Schools in Eastern Cape need R52bn

Siseko Junior Secondary School does not have a single classroom built by government. The school has only six classrooms, which means some grades have to be combined. Grades 1 and 4 are combined in a class with Grade 1 pupils, who sit on their knees and use chairs as desks because of a lack of furniture. Grade 4 pupils sit on broken chairs and at broken desks. Grades 5 and 6 are also combined. Picture: Lubabalo Ngcukana/City Press
Siseko Junior Secondary School does not have a single classroom built by government. The school has only six classrooms, which means some grades have to be combined. Grades 1 and 4 are combined in a class with Grade 1 pupils, who sit on their knees and use chairs as desks because of a lack of furniture. Grade 4 pupils sit on broken chairs and at broken desks. Grades 5 and 6 are also combined. Picture: Lubabalo Ngcukana/City Press

Lobby group Equal Education has released a damning report on the inadequate infrastructure at some schools in the Eastern Cape, which highlights the basic education department’s failure to meet government’s own norms and standards.

The department had undertaken to ensure that, by the end of November last year, all schools would have access to some form of power supply, water and sanitation.

It also promised to construct new buildings at all schools that had been built using materials such as mud, metal, asbestos and wood.

The department cites underfunding for its failure to meet the deadline.

Tsepo Pefole, the director of infrastructure delivery at the Eastern Cape department of education, said the province had an infrastructure backlog worth R52 billion and it needed at least R6 billion a year for the next 17 years to address the school infrastructure issue in the province.

However, the department has only been given R1.5 billion despite returning to the Treasury R500 million last year for failing to spend.

On Thursday, thousands of pupils marched from King William’s Town to the provincial education department’s headquarters in Zwelitsha township to demand that their schools be fixed.

Equal Education’s report has found that at least 17 of the 60 schools it visited in the past six months constituted “an outright violation of the law”.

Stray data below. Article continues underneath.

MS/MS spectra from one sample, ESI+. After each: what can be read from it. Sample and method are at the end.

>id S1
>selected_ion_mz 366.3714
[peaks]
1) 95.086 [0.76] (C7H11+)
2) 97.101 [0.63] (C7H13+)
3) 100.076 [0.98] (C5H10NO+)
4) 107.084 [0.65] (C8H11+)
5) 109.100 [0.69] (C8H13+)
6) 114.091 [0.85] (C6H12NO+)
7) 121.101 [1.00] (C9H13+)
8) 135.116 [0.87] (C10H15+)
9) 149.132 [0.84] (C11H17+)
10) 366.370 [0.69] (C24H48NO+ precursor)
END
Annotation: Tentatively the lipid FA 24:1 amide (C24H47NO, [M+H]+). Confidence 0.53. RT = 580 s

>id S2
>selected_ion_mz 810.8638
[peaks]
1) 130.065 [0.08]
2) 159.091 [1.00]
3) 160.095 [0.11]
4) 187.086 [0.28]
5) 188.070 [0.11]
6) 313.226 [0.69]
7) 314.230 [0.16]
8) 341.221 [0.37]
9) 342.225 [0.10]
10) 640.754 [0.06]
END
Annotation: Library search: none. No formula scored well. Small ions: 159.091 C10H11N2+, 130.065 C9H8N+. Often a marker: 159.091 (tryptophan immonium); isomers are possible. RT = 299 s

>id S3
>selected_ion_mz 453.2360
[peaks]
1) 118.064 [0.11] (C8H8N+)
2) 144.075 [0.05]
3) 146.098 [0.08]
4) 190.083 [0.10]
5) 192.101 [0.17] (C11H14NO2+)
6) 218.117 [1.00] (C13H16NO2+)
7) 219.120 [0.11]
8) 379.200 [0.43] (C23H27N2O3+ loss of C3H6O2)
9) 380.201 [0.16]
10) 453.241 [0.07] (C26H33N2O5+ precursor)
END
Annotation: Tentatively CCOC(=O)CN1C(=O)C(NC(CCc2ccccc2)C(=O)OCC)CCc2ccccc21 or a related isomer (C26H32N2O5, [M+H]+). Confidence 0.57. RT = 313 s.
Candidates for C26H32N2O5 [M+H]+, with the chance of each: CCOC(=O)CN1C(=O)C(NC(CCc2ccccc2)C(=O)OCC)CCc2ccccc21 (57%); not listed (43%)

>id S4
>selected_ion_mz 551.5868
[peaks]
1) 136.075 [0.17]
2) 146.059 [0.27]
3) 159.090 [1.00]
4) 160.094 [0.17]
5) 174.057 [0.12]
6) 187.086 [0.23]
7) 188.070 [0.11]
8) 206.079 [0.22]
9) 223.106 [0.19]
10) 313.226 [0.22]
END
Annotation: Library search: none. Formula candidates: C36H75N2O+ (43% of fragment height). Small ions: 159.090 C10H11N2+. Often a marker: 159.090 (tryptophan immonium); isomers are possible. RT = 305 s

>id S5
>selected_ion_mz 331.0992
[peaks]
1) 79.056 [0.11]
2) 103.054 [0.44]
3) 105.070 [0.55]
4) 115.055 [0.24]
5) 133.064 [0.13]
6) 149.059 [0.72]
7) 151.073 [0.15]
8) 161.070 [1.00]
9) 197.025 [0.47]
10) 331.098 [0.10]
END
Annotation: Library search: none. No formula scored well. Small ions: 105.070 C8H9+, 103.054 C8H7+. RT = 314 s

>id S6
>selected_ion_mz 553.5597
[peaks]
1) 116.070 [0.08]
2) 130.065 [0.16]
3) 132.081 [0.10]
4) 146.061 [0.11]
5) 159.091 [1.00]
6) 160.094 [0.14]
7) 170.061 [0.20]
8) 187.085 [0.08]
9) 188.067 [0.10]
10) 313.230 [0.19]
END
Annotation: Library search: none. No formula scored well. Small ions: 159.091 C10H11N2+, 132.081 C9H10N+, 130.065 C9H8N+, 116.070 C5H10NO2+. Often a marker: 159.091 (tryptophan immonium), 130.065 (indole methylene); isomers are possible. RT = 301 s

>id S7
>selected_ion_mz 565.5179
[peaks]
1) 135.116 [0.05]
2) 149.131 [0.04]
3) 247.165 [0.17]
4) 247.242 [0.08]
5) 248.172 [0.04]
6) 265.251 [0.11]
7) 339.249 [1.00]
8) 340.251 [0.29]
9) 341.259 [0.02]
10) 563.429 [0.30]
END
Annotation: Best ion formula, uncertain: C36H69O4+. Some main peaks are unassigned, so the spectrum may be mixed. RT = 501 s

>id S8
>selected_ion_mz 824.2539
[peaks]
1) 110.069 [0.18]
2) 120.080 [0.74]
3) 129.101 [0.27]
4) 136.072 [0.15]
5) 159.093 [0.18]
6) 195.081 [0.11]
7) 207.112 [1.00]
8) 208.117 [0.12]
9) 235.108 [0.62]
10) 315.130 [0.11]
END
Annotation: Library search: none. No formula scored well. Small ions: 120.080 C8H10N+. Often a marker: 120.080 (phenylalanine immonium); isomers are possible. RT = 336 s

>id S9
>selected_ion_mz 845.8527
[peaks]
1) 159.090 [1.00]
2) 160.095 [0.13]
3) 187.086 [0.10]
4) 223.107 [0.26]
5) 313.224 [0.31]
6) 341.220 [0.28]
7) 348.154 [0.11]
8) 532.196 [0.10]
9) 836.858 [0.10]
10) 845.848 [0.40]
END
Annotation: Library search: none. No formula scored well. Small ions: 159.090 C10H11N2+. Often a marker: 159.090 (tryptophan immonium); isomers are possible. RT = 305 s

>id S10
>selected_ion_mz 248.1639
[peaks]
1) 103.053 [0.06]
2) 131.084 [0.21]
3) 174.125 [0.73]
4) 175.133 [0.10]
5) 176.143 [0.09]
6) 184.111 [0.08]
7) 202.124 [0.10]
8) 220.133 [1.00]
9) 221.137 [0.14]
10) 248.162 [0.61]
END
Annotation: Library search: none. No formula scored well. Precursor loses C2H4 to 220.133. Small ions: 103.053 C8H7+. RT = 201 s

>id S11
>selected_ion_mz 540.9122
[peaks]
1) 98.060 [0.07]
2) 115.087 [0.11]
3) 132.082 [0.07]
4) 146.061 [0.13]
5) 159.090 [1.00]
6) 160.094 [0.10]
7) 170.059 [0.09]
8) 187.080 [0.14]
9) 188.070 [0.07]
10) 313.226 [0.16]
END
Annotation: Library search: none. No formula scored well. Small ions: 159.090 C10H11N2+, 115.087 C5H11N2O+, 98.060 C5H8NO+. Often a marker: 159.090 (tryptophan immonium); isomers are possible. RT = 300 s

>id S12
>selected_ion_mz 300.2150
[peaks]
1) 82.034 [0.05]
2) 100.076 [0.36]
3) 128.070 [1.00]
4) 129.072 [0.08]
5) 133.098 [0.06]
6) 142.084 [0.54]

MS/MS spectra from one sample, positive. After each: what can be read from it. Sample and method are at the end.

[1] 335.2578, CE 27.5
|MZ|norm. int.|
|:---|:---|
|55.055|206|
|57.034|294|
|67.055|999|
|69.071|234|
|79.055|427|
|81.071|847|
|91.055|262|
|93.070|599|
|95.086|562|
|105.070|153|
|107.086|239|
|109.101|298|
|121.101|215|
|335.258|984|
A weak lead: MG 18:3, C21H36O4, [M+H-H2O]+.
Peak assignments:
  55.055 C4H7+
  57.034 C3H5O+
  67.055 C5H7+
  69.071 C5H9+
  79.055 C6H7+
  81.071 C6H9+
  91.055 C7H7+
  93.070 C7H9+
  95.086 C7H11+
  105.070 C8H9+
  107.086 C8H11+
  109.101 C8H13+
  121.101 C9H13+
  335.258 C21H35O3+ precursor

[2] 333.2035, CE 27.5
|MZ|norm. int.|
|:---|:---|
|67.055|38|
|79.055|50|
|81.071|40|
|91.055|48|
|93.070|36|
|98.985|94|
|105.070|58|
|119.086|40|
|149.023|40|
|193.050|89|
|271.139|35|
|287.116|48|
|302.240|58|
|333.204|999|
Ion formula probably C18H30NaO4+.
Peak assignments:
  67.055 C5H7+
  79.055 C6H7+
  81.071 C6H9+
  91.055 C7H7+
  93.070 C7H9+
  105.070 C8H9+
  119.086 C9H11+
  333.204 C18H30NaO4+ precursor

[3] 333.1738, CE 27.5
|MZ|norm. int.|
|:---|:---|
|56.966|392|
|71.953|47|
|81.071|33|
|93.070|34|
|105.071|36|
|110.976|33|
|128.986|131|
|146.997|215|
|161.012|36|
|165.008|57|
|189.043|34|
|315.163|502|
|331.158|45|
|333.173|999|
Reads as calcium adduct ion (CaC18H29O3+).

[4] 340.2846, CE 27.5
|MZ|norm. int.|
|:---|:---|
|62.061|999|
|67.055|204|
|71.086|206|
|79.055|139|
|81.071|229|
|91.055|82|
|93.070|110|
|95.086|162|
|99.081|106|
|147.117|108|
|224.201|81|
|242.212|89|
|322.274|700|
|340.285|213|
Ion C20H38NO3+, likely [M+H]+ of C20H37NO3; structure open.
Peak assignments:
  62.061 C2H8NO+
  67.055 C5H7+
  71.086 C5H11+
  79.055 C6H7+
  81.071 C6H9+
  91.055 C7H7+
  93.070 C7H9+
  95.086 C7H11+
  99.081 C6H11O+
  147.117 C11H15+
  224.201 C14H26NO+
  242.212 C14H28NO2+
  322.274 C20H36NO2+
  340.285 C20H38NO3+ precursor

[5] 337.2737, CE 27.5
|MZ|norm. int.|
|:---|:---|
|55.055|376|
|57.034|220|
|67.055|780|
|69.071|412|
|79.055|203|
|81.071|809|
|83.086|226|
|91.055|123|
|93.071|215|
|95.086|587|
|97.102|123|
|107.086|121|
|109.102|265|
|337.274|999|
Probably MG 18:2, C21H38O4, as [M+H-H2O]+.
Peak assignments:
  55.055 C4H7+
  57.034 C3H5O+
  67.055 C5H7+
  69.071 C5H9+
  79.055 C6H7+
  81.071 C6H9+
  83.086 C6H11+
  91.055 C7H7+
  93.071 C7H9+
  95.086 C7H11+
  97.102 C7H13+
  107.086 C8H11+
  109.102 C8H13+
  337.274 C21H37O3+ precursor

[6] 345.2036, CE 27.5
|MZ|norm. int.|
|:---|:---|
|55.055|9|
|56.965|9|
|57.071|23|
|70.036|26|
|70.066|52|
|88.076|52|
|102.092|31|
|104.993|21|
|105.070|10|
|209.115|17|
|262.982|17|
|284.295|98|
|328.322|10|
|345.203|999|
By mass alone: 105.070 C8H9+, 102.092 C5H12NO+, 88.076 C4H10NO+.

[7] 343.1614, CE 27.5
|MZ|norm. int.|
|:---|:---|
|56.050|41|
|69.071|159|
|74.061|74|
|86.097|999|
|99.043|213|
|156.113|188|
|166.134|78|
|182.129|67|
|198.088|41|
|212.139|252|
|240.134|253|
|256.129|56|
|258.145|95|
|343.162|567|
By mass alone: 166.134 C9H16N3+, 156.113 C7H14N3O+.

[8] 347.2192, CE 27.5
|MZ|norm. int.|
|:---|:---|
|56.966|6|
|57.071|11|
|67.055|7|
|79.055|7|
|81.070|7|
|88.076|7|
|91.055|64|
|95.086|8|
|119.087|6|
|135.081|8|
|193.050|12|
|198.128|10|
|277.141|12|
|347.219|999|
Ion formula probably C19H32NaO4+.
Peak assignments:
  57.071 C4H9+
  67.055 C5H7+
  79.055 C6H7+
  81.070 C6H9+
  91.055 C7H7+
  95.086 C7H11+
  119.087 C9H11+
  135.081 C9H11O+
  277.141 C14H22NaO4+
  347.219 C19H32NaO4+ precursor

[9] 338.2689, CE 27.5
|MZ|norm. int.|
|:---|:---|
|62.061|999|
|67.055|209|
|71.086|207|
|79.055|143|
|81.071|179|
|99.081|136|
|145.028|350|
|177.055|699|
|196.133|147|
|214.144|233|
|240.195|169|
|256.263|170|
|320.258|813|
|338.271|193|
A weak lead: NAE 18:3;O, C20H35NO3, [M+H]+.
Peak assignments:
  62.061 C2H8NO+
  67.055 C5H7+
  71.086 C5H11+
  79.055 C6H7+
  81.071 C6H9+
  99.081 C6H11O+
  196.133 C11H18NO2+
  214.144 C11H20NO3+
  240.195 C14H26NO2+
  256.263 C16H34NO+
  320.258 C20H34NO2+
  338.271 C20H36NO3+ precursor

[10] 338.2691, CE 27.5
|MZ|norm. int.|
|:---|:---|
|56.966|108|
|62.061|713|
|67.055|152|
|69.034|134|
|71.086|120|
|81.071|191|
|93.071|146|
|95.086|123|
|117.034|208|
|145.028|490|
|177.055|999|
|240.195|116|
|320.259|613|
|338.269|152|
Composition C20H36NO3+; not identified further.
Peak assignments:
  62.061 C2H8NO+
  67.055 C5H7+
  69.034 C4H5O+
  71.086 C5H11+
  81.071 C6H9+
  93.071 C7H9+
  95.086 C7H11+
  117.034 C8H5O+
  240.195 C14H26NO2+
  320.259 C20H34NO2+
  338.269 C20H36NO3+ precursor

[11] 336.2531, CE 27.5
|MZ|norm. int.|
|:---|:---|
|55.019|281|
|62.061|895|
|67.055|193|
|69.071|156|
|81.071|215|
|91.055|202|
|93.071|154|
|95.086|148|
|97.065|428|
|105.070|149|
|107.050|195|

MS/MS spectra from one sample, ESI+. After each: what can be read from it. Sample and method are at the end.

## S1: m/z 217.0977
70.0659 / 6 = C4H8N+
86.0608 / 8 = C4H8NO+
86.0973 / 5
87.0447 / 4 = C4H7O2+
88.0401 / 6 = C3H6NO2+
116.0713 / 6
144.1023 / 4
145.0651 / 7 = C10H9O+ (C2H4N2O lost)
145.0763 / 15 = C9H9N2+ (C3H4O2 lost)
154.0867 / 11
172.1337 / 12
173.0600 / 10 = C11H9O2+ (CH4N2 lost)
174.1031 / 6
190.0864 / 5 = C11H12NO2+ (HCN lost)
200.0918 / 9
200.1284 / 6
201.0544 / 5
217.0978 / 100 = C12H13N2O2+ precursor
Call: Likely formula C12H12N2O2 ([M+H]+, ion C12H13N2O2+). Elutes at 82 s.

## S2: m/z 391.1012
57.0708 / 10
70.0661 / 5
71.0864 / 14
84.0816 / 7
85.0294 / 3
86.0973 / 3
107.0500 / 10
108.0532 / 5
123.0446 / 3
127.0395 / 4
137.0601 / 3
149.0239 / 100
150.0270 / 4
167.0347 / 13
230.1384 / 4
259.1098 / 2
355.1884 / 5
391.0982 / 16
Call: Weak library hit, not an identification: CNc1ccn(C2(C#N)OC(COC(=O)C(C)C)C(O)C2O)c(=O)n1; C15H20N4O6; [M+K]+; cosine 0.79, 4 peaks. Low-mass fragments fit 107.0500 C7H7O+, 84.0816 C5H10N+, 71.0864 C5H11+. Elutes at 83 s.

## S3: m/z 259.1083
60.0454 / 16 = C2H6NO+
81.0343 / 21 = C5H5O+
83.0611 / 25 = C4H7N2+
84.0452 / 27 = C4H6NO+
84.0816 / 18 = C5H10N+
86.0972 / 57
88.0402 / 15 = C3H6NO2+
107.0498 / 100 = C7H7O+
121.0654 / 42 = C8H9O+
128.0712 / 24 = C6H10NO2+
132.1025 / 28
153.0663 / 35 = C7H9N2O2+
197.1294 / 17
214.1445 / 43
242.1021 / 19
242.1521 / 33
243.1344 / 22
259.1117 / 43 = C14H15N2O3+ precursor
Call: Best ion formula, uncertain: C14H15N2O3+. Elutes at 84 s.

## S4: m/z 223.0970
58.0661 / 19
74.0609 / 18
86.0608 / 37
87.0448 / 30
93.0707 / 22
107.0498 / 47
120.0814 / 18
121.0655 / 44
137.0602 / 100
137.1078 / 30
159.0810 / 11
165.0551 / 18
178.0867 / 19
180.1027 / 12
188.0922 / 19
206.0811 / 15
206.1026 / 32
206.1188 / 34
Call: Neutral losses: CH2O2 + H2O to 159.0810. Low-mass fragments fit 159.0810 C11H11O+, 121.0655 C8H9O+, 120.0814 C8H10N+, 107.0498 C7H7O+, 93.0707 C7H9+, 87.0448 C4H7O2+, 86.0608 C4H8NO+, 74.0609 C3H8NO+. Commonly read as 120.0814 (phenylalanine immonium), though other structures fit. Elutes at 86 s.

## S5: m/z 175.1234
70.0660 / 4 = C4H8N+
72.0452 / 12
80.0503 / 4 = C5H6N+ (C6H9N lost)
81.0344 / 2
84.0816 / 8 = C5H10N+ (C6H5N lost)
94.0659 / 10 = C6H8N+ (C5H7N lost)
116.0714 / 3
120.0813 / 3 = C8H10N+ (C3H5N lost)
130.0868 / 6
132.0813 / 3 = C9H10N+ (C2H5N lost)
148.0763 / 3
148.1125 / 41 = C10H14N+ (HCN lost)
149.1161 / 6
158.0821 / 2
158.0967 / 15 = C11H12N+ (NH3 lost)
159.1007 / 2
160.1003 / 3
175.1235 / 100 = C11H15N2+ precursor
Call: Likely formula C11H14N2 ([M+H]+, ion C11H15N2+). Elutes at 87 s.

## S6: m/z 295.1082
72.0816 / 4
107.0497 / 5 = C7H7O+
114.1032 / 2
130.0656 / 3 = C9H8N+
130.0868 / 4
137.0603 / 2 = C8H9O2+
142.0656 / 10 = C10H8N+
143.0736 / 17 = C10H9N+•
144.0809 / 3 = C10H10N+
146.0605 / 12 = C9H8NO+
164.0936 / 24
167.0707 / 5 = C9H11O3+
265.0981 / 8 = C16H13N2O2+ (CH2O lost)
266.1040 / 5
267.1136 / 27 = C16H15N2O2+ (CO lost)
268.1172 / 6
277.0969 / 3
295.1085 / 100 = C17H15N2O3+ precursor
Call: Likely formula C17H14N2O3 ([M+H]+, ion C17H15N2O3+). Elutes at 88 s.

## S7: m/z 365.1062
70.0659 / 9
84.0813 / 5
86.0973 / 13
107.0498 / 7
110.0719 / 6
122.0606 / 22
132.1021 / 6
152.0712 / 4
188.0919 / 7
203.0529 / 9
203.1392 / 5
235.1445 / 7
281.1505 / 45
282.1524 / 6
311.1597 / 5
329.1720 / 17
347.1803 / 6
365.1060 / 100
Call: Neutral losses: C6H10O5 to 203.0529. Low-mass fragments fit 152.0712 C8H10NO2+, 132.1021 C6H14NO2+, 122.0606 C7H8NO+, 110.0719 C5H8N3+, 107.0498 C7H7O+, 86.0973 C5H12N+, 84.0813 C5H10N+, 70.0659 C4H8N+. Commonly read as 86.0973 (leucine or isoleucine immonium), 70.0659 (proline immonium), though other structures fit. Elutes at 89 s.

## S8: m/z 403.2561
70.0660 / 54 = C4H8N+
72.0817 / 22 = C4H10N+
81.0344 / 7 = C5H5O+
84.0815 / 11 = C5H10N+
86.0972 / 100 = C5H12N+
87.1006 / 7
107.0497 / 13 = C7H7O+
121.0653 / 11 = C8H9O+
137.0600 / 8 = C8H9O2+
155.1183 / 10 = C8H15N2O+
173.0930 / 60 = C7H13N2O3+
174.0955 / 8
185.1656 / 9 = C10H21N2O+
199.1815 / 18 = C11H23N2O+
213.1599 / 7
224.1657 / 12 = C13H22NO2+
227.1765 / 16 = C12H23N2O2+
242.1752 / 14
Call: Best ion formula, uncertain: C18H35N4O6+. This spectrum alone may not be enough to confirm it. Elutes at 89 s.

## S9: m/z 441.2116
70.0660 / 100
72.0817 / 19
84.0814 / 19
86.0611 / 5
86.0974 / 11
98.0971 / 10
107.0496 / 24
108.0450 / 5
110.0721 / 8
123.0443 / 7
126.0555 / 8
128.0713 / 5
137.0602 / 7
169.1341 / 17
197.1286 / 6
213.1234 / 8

This did not just represent individual cases of the state failing to provide for pupils, but rather indicated that there were deep, systemic failures in the education department.

The lobby group’s report, titled Planning to Fail, was released at the Steve Biko Centre in Ginsberg, King William’s Town, this week after an investigation into the state of school infrastructure in November.

Provincial Education MEC Mandla Makupula and his management team snubbed the event.

The report states that 17 schools have no access to water, electricity or sanitation.

  • Thirteen schools were made almost entirely of mud and zinc shacks, and some do not appear on the list for infrastructure upgrades.
  • Of the 60 schools visited, 46 had at least one inappropriate building structure.
  • An overwhelming 42 schools had access to water only if they harvested rainwater.
  • While all schools had some form of sanitation, five were found to have no working toilets, and only 15 had flush toilets.

Luzuko Sidimba, head of Equal Education in the province, said the organisation would be taking Basic Education Minister Angie Motshekga to court in a bid to ensure accountability, and to close loopholes in the norms and standards as they are currently worded.

“On May 19 last year, we submitted our papers to the Eastern Cape High Court. We are hoping to get a court date in June or July,” Sidimba said.

Pefole said R2.5 billion had been made available by the Accelerated School Infrastructure Delivery Initiative for infrastructure development. But the organisation had experienced problems in the past financial year that constrained delivery.

“We do not have an excuse. We are working ... the department is grossly underfunded, while service providers used it as a cash cow. Consultants and constructors are using us as a cash cow. As a result, our cost for building a school is very high. It’s a countrywide phenomenon,” he said.

Pefole said the department was trying to bring down the cost of building a school so it could achieve more with fewer resources.

He complained that many properly built schools had turned into white elephants because scores of pupils had left them due to the migration of their parents. Some problems that forced parents to take their children to other schools include a lack of leadership in schools, and “useless” or ineffective principals.

“You find that, in December, the school might have been big and successful, but in January, there are no pupils,” Pefole said.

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